It’s not every day that the world’s most famous company sets itself on fire. Yet it feels like that’s what happened last Friday when OpenAI’s board announced It fired its chief executive, Sam Altman, because he was “not consistently forthright in his communications with the board.” In corporate-speak, they are fighting the words as they come: They hinted that Altman was lying.
The dismissal set off a baffling sequence of events that kept the tech industry glued to their social feeds all weekend: First, it wiped $48 billion off the valuation of OpenAI’s largest partner, Microsoft. Speculation of wrongdoing ran high, but employees, Silicon Valley veterans, and investors rallied around Altman, and the next day a conversation was taking place To bring him back. Instead of some violent incident, reporting indicated This was primarily a dispute over whether Altman was manufacturing and selling AI responsibly. By Monday, negotiations had failed, with most OpenAI employees threatening to resign, and Altman announced he was joining Microsoft.
all the time, something Other Goes up in flames: The imagination that anything other than the profit motive is going to govern the way AI is developed and deployed. Concerns about “AI safety” will be heightened every time tech giants look to take advantage of a new revenue source.
It’s hard to overstate how wild this whole saga is. In a year when artificial intelligence has swept the business world, OpenAI, with its ubiquitous ChatGPT and Dall-E products, has been the center of the universe. And Altman was its world-renowned spokesperson. In fact, he has been the most prominent spokesperson for AI.
For a high-flying company’s own board to remove a CEO of such stature on a Friday without any warning or prior indication that anything serious was happening – Altman did. Now! Taking center stage at a much-hyped conference to announce the launch of OpenAI’s app store – this is almost unheard of. (Many have compared the events to Apple’s famous canning of Steve Jobs in 1985, but that also occurred after Lisa and Macintosh sales failed to meet expectations, not during the peak success of the Apple II. )
So what exactly is happening?
Well, the first thing that’s important to know is that OpenAI’s board is, by design, constituted differently than most corporations – it’s a non-profit structured to safeguard AI development rather than maximize profitability. Is a profitable organization. Most boards are tasked with ensuring that their CEOs are best serving the company’s financial interests; OpenAI’s board is tasked with ensuring that their CEO is not being negligent in the development of artificial intelligence and is acting in the best interests of “humanity”. This non-profit board controls the for-profit company OpenAI.
As said by Jeremy Khan Luck, ,The structure of OpenAI was designed to enable OpenAI to raise the tens or even hundreds of billions of dollars needed to succeed in its mission of building artificial general intelligence (AGI)… as well as capitalist forces. To prevent, and especially prevent, a single tech giant from controlling AGI. And yet, Khan says, as soon as Altman struck a $1 billion deal with Microsoft in 2019, “the structure was basically a time bomb.” The ticking became louder when Microsoft sinks another $10 billion At OpenAI last January.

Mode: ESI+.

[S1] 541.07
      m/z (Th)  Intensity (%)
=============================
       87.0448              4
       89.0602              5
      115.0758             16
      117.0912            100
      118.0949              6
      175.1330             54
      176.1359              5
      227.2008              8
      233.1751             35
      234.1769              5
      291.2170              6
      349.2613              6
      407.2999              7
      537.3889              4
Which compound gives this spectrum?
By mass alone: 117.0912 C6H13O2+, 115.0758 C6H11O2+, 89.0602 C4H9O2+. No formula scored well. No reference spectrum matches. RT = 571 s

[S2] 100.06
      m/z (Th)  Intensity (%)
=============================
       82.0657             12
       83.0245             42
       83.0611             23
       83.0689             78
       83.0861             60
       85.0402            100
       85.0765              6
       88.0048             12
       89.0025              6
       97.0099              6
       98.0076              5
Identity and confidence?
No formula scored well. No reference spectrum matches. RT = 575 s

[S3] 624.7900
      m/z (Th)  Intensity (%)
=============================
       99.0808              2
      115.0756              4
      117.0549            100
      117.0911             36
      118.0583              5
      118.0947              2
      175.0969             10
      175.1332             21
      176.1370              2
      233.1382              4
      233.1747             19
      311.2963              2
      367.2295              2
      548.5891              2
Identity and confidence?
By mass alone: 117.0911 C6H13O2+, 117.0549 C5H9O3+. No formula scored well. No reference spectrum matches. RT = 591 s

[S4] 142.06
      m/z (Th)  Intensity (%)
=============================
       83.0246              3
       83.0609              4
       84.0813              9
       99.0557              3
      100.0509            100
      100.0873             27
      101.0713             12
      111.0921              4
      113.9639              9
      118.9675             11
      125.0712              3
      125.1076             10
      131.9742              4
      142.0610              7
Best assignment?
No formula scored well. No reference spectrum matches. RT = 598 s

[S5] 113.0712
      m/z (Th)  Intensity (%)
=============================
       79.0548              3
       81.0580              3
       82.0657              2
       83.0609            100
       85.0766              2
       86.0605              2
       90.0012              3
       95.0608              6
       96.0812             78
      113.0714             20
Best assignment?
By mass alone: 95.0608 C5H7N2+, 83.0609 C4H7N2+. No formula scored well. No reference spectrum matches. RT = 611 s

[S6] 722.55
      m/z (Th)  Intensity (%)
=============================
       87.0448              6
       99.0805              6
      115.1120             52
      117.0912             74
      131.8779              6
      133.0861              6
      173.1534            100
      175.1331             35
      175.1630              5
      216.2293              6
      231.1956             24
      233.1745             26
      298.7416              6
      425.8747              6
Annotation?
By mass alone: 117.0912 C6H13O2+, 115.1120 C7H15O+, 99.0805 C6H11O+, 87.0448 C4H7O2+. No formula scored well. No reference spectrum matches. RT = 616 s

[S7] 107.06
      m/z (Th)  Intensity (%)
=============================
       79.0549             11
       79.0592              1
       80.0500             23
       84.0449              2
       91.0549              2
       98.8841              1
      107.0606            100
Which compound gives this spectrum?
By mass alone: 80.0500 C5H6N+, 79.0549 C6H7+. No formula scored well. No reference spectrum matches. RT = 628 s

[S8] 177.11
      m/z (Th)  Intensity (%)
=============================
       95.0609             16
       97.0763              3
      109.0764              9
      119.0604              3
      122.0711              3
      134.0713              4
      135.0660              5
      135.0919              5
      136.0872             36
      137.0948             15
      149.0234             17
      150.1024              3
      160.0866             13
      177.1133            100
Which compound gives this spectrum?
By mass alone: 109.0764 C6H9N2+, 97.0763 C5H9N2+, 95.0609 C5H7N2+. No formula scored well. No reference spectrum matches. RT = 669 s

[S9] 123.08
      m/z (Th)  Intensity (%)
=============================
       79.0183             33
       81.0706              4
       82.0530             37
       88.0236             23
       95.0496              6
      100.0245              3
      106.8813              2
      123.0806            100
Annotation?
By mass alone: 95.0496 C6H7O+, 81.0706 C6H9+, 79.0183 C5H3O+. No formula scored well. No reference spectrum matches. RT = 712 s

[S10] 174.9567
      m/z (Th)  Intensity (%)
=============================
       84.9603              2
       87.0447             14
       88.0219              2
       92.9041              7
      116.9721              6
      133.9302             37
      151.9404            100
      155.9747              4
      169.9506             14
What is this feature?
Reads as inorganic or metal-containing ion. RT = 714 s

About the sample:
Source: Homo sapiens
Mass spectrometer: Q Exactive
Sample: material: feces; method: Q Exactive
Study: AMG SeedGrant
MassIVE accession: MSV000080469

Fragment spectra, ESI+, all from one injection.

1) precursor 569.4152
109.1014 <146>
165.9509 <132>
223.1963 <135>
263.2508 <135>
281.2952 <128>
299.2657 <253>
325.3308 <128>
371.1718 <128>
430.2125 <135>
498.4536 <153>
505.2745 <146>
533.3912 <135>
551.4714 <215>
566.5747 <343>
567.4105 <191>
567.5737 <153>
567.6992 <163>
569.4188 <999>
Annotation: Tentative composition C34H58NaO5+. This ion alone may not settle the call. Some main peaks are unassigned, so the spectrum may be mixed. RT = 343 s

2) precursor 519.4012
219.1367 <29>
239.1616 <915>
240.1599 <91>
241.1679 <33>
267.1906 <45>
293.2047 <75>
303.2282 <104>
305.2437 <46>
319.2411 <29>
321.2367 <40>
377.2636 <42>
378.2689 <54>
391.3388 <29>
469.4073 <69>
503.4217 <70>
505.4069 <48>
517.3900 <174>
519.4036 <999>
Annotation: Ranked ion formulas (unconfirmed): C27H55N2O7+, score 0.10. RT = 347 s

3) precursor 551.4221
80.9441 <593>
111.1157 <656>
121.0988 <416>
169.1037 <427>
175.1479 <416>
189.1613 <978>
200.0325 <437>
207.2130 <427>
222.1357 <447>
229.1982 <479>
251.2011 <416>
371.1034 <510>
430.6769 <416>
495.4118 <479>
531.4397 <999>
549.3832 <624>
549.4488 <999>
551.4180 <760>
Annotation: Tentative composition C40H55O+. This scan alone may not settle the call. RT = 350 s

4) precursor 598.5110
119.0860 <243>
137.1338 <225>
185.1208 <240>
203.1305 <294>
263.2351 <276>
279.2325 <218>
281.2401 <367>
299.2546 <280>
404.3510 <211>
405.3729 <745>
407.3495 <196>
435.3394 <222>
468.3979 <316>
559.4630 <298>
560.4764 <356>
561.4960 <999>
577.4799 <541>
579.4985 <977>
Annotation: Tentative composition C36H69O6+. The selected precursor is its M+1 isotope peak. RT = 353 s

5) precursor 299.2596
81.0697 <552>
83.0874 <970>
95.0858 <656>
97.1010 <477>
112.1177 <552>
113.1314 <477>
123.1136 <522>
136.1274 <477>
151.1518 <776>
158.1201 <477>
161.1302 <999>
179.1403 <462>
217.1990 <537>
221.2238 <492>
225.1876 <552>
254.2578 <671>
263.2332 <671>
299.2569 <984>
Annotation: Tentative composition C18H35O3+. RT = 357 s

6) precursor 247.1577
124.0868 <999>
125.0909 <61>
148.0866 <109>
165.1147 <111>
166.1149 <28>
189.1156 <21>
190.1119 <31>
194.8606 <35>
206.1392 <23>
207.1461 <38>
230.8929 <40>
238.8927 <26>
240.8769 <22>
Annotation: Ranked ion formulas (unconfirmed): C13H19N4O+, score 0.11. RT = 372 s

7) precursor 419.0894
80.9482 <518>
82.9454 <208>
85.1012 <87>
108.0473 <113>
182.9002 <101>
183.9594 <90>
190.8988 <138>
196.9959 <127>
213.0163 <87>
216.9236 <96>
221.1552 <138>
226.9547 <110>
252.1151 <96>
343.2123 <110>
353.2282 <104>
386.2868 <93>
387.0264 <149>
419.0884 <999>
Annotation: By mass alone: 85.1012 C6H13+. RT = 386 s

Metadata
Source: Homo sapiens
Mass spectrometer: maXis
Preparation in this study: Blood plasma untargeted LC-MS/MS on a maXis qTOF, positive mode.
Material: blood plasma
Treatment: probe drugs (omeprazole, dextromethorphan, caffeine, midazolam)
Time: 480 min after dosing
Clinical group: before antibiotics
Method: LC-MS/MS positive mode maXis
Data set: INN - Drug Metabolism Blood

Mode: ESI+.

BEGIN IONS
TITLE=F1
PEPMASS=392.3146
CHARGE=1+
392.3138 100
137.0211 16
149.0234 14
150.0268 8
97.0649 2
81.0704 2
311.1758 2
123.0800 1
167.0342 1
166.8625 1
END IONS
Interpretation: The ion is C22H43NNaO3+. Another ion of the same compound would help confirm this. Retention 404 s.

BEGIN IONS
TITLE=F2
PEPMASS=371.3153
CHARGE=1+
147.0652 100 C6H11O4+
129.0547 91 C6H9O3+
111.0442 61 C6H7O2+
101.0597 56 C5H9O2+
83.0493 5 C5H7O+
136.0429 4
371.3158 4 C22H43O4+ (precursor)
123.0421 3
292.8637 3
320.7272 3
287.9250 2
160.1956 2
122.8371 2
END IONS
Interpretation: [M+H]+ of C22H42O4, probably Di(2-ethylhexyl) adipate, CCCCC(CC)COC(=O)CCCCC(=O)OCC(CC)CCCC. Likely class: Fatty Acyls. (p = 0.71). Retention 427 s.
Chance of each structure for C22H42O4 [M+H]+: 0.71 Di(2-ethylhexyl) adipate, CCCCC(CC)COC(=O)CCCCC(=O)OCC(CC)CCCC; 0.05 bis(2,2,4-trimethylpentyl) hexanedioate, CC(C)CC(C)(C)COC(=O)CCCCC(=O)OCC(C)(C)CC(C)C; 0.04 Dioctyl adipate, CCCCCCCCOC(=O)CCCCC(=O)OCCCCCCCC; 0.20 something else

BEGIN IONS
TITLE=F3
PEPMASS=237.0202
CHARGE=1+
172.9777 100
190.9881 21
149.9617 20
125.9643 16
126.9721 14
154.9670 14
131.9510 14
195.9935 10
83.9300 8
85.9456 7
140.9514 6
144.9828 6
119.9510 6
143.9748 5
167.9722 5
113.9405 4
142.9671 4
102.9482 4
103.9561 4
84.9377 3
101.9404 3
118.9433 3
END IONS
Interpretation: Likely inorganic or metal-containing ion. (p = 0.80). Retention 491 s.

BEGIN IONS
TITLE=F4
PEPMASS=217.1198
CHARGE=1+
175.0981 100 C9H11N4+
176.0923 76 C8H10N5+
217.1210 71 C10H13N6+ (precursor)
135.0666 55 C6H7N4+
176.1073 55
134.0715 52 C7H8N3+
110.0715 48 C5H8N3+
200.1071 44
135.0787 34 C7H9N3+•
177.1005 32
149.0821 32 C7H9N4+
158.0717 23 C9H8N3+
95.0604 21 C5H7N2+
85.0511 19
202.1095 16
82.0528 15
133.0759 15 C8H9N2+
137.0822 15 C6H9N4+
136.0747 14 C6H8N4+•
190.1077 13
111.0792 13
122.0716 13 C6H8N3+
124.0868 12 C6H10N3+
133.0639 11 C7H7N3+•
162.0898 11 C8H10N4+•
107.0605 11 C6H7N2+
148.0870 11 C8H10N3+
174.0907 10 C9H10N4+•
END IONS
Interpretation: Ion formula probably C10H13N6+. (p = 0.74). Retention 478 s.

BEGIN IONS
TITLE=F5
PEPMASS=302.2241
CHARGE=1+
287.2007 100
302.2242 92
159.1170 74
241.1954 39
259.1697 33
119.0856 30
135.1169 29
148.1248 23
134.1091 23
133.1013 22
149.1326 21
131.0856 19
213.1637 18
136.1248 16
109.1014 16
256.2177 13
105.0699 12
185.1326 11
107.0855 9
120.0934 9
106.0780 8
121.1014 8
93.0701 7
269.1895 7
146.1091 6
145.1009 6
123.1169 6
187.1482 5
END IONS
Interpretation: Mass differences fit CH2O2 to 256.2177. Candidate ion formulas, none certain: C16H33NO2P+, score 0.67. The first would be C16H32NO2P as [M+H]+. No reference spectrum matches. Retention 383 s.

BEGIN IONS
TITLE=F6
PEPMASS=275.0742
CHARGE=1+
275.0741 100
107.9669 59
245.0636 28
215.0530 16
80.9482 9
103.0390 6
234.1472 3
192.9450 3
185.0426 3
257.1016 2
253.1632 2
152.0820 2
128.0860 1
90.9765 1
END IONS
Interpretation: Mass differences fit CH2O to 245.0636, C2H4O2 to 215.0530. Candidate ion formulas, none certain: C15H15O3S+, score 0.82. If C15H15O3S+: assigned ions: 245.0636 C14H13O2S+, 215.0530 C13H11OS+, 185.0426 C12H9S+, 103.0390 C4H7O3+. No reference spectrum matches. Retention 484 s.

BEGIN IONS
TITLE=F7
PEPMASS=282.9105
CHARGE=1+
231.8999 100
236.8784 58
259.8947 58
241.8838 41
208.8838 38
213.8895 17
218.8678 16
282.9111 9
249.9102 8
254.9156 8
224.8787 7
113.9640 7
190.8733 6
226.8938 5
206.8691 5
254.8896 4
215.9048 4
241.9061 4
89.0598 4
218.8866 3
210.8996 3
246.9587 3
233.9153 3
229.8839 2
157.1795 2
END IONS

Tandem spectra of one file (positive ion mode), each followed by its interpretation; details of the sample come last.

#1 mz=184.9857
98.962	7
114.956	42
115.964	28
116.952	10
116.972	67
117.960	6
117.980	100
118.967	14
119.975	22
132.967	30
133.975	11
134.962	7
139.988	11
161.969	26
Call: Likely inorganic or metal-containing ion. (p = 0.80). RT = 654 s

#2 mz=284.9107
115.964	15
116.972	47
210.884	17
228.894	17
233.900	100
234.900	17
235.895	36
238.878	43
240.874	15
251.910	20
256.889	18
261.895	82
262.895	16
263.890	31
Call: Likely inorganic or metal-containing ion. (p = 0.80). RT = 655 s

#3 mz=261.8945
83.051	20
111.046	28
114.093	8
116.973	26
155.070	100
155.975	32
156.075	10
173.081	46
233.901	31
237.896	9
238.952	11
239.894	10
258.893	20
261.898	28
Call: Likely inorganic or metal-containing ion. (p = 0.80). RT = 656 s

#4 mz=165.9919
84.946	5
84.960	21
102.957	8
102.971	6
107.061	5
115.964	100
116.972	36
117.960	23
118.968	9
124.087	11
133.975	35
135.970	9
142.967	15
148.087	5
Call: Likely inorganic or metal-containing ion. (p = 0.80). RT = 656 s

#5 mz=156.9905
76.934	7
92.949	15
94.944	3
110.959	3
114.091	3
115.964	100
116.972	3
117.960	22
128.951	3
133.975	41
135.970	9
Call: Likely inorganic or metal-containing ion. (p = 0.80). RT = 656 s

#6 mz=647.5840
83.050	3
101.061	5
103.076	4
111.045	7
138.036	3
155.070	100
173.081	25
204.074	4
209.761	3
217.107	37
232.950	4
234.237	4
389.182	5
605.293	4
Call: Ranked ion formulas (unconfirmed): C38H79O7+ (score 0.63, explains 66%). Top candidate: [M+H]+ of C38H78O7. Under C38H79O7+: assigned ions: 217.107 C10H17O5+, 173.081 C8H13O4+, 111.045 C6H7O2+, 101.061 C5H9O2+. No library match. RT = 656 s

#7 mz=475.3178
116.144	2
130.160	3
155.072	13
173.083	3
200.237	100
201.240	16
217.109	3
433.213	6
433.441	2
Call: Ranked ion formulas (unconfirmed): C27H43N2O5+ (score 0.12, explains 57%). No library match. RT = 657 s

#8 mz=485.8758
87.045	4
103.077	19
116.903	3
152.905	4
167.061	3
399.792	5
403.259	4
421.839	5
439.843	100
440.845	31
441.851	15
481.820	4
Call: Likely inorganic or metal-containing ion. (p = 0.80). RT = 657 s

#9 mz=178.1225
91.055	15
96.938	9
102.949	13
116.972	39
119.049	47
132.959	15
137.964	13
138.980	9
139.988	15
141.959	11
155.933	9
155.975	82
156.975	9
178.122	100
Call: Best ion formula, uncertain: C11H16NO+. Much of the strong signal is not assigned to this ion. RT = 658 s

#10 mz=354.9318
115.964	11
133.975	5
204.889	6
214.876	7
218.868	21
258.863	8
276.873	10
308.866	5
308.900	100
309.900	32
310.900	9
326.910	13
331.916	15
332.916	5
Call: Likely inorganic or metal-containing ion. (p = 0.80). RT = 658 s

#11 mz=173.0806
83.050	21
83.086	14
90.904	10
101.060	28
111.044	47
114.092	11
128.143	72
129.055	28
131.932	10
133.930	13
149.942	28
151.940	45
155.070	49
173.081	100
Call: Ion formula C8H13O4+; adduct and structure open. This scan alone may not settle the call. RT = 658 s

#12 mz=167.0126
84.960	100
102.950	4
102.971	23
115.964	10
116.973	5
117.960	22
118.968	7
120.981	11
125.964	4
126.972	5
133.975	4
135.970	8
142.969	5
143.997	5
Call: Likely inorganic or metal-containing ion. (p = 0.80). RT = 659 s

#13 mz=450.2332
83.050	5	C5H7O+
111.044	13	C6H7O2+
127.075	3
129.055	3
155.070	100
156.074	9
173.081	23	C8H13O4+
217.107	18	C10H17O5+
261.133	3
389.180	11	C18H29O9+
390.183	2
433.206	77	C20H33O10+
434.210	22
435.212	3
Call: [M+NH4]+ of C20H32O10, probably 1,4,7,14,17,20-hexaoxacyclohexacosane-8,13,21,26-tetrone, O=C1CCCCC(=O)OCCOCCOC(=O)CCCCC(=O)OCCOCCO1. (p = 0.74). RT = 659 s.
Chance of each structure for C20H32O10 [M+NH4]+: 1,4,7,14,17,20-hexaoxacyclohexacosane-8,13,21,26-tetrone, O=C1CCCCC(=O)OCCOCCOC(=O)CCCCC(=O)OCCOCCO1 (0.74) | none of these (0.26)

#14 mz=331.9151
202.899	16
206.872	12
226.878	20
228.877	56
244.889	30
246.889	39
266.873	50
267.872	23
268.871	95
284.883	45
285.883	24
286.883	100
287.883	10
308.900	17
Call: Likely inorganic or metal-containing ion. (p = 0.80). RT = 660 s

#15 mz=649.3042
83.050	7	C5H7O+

We still don’t know what the board actually meant by saying that Altman “was not consistently candid in his communications.” But reporting has focused on a growing divide between the company’s science arm, led by the co-founder, chief scientist and board member. Ilya Sutskeverand the commercial branch, led by Altman.
We to do know that altman has Has been in expansion mode recently, looking for billions in new investment From Middle Eastern Sovereign Wealth Fund Starting a chip company to rival AI chipmaker Nvidia, and One billion more than Softbank For a venture with former Apple design chief Jony Ive to develop AI-focused hardware. And this is on top of launching the aforementioned OpenAI app store for third-party developers, which will allow anyone to create custom AIs and sell them on the company’s marketplace.
The working narrative now appears to be that Altman’s expansionist mindset and his drive to commercialize AI – and there’s probably a lot more we don’t yet know about this – clashed with the Sutskever faction, who became concerned. The company he co-founded was growing very fast. At least two members of the board are associated with the so-called effective altruism movementWhich sees AI as a potentially destructive force that could destroy humanity.
The Board decided that Altman’s conduct violated the Board’s order. But they also (somehow, wildly) failed to anticipate just how much of a blow they would be if they fired Altman. And that blow came with hurricane force; OpenAI employees and Silicon Valley power players like Airbnb’s Brian Chesky and Eric Schmidt spent the weekend “I am Spartacus”-ing Altman.